Although attorneys advise homeowner associations and community managers in preparation for appearing in small claims court and assist with appeals, more often community managers and board members go it alone since the amount in controversy does not seem to warrant the expense. (CCP §116.530, 116.540, Civil Code §4100). Here is what senior community managers in the Bay Area and Central Valley had to say about their experiences in small claims court.


According to a manager who has appeared hundreds of times in small claims court, the first sign that the association is going to get sued by a member of the association is a request for association records. The first thing she does is open a file and starts tracking everything that is requested and produced, in detail, and document every interaction with that member.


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BIAS in Our Communities: Strategies for Recognizing, Managing, and Eliminating Bias in HOAs (First in a two-part series)

Bias is a buzzword we hear often in today’s world, but for many it is difficult to understand or accept. Many approach the topic as though the goal is to "empty our minds" of bias (as if that were possible). However, the less we focus on and are aware of bias, the harder it is to recognize, identify, and control our biases so that they do not result in unintentional harm to others through unexamined discriminatory and prejudicial actions.

Here we will define bias and look at the way unintentional bias affects our behavior as individuals, community members, HOA members, directors, managers, and attorneys. We’ll consider the ways in which bias affects our communities in the form of laws, rules, policies, and documents and the way that we enforce these community covenants. We’ll consider the role of bias in our community interactions and how unlawful prejudice and discrimination resulting from bias exposes our communities to considerable legal risk. Finally,...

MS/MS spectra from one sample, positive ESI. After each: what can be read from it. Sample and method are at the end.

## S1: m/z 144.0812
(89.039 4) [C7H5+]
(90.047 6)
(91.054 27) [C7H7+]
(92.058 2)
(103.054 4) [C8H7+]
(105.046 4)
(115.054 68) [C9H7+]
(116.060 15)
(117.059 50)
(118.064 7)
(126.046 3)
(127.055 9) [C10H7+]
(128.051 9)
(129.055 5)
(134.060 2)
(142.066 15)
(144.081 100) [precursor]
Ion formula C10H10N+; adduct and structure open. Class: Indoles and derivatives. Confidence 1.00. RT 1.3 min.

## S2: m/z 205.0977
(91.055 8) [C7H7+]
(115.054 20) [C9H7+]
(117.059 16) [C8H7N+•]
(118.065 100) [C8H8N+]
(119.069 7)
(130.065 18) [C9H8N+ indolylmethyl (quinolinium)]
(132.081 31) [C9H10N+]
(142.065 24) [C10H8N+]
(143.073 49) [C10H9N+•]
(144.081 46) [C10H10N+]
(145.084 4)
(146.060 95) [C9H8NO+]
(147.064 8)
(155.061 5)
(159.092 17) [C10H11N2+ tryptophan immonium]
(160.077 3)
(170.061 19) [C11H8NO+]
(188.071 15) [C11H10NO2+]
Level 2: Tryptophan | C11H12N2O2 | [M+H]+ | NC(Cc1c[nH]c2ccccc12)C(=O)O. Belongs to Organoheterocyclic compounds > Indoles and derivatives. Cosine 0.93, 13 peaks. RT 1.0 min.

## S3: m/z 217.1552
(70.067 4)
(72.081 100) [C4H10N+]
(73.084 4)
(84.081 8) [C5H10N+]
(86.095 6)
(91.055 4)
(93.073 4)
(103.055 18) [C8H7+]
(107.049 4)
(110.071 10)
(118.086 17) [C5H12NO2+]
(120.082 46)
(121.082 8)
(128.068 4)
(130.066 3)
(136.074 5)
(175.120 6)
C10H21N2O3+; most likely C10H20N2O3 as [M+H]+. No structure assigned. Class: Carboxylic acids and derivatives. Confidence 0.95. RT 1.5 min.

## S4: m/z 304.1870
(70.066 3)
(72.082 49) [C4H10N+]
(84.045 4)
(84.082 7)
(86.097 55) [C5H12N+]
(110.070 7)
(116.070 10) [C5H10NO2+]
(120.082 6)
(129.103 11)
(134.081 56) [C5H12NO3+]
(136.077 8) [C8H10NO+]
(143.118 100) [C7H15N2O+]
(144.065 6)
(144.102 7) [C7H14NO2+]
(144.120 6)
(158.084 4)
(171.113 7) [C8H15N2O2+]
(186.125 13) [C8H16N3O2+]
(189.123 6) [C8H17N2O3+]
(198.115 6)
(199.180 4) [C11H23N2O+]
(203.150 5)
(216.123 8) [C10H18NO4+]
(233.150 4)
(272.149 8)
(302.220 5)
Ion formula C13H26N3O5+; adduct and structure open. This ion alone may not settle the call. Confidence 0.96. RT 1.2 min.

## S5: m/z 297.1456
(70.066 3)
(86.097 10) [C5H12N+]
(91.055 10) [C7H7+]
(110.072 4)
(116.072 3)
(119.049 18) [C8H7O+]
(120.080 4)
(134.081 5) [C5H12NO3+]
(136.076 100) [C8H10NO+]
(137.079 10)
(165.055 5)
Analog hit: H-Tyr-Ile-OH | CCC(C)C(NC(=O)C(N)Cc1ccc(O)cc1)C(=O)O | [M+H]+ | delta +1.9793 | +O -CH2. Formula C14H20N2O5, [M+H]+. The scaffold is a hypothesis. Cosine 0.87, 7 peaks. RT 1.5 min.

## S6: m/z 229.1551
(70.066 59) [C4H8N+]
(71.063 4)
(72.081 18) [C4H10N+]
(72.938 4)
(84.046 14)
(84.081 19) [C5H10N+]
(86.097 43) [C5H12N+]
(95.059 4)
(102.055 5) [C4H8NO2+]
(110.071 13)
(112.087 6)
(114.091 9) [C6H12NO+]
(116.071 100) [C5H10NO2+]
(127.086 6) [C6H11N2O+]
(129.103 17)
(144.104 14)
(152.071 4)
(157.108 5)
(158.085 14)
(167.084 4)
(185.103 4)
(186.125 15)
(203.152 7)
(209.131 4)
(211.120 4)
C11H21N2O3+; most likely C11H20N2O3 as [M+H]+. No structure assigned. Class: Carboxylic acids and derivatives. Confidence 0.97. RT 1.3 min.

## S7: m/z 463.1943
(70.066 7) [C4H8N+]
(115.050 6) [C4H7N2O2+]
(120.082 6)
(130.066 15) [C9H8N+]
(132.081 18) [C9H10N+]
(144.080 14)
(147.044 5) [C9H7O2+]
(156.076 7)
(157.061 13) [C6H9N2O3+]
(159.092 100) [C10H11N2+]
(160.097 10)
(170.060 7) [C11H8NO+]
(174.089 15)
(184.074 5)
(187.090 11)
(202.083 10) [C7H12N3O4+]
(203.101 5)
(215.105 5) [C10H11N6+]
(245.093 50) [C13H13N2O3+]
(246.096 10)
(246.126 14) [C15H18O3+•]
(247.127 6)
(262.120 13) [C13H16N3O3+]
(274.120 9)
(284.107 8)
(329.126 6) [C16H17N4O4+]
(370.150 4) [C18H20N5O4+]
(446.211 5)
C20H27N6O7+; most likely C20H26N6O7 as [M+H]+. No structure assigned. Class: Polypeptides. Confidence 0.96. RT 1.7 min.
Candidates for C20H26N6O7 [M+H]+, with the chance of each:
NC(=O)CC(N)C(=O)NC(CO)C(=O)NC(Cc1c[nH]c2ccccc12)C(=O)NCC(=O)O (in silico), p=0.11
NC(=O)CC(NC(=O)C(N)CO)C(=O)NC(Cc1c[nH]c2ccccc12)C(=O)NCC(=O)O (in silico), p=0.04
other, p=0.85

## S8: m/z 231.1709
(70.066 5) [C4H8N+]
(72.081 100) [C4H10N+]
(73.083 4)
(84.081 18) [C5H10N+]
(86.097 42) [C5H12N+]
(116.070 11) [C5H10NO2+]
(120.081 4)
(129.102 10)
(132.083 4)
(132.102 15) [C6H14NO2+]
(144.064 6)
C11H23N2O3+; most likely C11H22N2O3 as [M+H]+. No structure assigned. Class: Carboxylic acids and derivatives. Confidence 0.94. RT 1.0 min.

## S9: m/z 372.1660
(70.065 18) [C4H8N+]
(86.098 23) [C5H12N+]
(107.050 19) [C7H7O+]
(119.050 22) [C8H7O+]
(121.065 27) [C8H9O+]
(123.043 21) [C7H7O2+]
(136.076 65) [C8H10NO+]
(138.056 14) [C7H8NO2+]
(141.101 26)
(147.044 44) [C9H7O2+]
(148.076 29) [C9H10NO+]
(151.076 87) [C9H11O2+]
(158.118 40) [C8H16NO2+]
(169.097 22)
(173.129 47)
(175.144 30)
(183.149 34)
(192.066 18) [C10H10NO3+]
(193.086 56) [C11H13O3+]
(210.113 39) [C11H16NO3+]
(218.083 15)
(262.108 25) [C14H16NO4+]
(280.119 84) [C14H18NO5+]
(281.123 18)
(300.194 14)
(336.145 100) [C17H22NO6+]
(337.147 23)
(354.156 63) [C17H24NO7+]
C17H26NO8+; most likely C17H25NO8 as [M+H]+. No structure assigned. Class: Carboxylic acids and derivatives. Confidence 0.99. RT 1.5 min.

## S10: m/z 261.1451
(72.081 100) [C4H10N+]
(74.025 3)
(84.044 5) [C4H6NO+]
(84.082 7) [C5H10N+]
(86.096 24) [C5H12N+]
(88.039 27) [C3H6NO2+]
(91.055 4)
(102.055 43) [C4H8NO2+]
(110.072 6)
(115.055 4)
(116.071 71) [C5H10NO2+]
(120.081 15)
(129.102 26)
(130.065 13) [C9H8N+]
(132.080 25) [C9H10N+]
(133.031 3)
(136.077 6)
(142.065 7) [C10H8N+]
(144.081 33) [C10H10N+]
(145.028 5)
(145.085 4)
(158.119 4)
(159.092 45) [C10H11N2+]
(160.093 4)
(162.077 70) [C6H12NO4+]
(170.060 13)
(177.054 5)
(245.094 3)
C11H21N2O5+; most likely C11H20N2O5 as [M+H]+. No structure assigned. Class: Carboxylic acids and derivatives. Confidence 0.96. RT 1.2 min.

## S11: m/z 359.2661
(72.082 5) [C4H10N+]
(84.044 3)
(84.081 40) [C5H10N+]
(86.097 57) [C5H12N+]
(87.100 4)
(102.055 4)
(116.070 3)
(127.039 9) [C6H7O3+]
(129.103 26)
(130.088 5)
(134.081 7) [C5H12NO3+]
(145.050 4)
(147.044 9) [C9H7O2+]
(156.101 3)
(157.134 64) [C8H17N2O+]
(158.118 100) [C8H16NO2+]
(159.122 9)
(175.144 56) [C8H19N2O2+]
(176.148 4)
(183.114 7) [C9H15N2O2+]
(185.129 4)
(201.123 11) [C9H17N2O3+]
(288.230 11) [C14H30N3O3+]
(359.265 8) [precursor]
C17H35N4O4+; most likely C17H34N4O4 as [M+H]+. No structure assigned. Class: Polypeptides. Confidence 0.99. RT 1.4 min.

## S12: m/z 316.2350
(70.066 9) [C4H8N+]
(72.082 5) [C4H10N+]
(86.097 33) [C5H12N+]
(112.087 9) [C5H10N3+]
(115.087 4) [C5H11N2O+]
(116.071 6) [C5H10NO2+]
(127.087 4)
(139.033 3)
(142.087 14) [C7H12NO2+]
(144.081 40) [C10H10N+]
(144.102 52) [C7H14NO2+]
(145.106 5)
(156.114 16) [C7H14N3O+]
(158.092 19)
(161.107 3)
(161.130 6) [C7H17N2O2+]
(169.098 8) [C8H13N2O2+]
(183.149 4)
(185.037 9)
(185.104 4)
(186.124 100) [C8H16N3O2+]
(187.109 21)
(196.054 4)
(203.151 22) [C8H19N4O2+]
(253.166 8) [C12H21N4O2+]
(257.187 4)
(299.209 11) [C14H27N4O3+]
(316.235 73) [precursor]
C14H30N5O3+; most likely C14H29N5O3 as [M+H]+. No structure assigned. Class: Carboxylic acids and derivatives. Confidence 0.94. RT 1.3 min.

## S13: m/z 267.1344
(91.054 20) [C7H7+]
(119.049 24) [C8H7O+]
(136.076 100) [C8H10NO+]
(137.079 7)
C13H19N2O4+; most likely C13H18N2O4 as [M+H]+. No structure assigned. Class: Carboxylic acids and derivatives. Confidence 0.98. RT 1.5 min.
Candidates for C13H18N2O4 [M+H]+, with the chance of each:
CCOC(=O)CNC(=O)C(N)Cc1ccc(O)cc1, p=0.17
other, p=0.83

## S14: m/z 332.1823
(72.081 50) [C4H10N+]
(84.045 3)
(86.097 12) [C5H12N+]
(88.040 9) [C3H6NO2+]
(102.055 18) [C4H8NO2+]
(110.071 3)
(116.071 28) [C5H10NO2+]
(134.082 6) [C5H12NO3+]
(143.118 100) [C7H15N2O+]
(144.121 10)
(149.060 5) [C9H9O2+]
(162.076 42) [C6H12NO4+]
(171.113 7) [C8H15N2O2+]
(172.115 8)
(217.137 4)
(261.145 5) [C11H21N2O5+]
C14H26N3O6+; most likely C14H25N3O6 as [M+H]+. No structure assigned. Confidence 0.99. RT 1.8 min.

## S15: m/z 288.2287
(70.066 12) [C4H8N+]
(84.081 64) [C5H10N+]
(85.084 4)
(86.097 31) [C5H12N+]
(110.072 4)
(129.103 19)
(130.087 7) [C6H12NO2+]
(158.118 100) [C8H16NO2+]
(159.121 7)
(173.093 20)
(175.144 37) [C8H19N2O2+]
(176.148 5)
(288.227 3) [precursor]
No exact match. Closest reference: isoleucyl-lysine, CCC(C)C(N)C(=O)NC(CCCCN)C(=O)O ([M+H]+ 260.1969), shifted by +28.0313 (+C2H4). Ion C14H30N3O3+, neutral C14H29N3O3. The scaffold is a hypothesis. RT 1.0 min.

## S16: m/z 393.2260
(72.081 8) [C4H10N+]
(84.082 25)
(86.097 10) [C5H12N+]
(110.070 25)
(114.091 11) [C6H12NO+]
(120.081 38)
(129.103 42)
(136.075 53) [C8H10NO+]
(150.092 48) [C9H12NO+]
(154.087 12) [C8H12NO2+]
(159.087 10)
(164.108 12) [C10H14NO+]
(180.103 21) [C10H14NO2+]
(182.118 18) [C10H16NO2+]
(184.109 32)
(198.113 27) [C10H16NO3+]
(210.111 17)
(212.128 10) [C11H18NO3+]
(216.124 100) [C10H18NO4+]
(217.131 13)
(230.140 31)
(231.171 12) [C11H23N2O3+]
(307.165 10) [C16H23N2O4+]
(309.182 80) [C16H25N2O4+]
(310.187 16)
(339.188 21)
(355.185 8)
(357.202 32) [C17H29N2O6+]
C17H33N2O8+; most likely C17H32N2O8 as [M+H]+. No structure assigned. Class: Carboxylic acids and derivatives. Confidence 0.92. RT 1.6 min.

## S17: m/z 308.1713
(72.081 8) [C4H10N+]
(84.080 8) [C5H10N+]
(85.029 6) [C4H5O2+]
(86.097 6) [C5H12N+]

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3 Common Lake and Pond Management Misconceptions

By Trent Nelson

As An Aquatic specialist with more than a decade of experience, I’ve assisted hundreds of property managers with their lake and stormwater pond management needs over the years. Despite the diverse types of lakes and ponds they oversee, I’ve noticed that many clients have the same set of concerns or misconceptions about their waterbodies. These often come to light as we work together to design a freshwater management program. Let’s take an in-depth look at some of these common assumptions. 


While lakes and ponds can be long-lasting features in our communities, they are not permanent. They fill with sediment that erodes from the shoreline or flows in during rainstorms. Weed growth and decomposition may lead to the development of muck. And trash, tree branches, and other pollutants can build up over time.

The aging of a lake or pond is a natural phenomenon, but can be highly...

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Water Heater Leaks

Common, Costly and Concerning
By Steven Fielding

THE GOVERNING BOARDS of condominium associations worry about many things. Reserves, rules enforcement, insurance costs, maintenance, pets, parking, and COVID are on a long list of things that keep trustees and association managers up at night. Water heaters probably are not, but they should be. Here are a few hard – or soggy – facts:

  • Water damage is one of the two leading property damage risks faced by homeowners, representing nearly one-third of all homeowner claims filed annually, exceeded only by wind and hail damage.